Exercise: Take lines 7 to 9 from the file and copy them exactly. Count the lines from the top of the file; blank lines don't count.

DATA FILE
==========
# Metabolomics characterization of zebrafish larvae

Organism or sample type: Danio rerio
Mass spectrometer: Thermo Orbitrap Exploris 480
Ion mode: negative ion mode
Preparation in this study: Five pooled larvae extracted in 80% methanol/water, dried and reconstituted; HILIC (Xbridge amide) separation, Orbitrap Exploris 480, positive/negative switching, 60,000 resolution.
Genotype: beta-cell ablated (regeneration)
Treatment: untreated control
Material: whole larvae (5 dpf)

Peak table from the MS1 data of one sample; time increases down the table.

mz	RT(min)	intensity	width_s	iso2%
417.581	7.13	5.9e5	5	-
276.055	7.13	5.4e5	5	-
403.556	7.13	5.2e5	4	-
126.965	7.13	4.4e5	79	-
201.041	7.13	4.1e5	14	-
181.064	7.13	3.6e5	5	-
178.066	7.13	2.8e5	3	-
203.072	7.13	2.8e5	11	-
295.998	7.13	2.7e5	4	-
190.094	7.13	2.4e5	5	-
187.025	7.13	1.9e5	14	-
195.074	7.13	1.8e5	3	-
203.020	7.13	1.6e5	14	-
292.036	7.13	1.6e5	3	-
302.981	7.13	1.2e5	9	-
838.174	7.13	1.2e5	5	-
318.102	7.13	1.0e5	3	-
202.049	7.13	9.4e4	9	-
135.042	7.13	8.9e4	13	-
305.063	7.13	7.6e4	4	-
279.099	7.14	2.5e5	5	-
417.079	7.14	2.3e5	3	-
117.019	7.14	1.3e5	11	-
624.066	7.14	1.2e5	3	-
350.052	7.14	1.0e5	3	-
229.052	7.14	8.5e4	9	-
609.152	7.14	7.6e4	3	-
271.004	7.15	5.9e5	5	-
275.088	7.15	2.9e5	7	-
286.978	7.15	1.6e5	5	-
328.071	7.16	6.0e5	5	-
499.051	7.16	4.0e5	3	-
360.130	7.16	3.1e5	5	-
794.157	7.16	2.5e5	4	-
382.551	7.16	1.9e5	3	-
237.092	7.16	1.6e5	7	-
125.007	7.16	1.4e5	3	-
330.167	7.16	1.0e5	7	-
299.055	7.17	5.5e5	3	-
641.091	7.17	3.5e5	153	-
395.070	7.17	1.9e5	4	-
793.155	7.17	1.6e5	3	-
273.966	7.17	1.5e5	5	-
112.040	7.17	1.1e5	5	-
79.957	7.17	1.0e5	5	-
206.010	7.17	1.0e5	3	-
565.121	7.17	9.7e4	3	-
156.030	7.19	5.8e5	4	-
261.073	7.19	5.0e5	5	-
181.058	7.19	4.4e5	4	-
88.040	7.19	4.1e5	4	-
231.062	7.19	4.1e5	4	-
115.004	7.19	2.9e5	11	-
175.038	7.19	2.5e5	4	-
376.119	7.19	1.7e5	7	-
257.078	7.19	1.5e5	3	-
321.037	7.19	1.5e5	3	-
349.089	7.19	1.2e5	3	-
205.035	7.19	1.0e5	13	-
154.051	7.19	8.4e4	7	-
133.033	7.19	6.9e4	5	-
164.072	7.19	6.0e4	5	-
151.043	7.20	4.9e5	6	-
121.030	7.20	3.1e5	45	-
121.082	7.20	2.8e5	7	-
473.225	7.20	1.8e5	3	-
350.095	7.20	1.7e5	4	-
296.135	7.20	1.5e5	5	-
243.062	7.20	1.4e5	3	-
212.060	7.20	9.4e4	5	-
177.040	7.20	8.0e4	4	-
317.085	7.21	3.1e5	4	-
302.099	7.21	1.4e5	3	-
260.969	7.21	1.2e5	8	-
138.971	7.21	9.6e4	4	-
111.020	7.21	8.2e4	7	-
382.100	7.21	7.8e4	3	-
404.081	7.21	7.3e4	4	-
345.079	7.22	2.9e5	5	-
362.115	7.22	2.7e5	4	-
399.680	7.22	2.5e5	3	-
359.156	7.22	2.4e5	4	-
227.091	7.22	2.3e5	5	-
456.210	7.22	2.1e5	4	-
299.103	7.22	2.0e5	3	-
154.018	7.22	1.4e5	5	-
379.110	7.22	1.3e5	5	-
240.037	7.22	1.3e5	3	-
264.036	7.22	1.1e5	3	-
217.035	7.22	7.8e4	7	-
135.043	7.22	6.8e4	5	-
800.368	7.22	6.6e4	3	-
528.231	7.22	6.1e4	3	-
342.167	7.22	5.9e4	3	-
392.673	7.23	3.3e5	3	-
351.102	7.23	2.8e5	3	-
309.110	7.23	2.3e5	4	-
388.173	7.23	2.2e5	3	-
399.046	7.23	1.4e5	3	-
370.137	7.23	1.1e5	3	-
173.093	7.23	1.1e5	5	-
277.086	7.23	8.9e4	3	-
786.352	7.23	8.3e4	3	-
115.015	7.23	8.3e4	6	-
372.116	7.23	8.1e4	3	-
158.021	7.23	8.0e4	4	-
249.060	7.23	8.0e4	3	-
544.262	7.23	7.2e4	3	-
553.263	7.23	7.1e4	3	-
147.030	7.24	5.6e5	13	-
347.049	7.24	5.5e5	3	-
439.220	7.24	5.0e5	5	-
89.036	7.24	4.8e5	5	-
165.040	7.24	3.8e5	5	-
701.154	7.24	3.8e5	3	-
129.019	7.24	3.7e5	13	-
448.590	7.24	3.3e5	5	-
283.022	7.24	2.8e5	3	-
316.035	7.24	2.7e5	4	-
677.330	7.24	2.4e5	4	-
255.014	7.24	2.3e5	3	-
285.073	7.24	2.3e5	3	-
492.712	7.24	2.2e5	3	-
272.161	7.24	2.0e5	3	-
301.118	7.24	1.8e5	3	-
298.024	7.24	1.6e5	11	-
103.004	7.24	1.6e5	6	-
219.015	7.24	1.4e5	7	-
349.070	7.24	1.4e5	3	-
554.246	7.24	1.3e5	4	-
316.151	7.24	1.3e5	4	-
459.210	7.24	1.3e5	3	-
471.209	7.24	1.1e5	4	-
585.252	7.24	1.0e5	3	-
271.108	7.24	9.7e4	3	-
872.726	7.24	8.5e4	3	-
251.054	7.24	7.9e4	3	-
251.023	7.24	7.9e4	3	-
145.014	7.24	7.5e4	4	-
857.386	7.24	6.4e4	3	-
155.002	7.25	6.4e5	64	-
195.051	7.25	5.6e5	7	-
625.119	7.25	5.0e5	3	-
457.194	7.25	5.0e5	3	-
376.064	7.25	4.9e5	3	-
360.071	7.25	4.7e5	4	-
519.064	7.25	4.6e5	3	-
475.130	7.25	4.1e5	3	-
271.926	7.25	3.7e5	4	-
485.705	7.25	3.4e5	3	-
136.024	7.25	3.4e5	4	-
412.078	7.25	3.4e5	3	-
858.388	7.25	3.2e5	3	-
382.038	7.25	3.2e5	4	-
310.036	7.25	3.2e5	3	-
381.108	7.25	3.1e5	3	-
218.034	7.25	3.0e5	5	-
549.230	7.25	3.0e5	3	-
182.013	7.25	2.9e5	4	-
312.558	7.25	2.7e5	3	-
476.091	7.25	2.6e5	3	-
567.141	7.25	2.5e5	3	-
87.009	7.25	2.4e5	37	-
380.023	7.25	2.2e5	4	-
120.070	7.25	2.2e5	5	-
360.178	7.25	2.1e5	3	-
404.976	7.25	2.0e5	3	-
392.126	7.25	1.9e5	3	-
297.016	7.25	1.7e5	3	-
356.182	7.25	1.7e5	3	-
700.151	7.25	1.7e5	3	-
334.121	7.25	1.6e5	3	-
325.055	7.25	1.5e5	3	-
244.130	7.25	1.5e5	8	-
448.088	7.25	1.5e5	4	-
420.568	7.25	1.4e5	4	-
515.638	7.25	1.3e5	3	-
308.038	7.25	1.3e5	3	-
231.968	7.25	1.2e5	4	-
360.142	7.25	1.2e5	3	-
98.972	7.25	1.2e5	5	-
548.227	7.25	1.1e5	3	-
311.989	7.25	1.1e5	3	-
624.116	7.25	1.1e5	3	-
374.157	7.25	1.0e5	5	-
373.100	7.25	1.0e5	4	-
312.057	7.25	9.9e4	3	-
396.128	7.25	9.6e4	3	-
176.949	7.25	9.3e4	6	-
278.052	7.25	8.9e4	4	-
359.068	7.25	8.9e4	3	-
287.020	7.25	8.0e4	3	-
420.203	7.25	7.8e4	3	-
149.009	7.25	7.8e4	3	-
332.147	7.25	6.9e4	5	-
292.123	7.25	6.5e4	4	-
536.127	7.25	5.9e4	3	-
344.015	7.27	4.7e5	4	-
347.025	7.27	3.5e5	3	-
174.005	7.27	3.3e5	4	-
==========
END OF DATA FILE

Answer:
Treatment: untreated control
Material: whole larvae (5 dpf)

Peak table from the MS1 data of one sample; time increases down the table.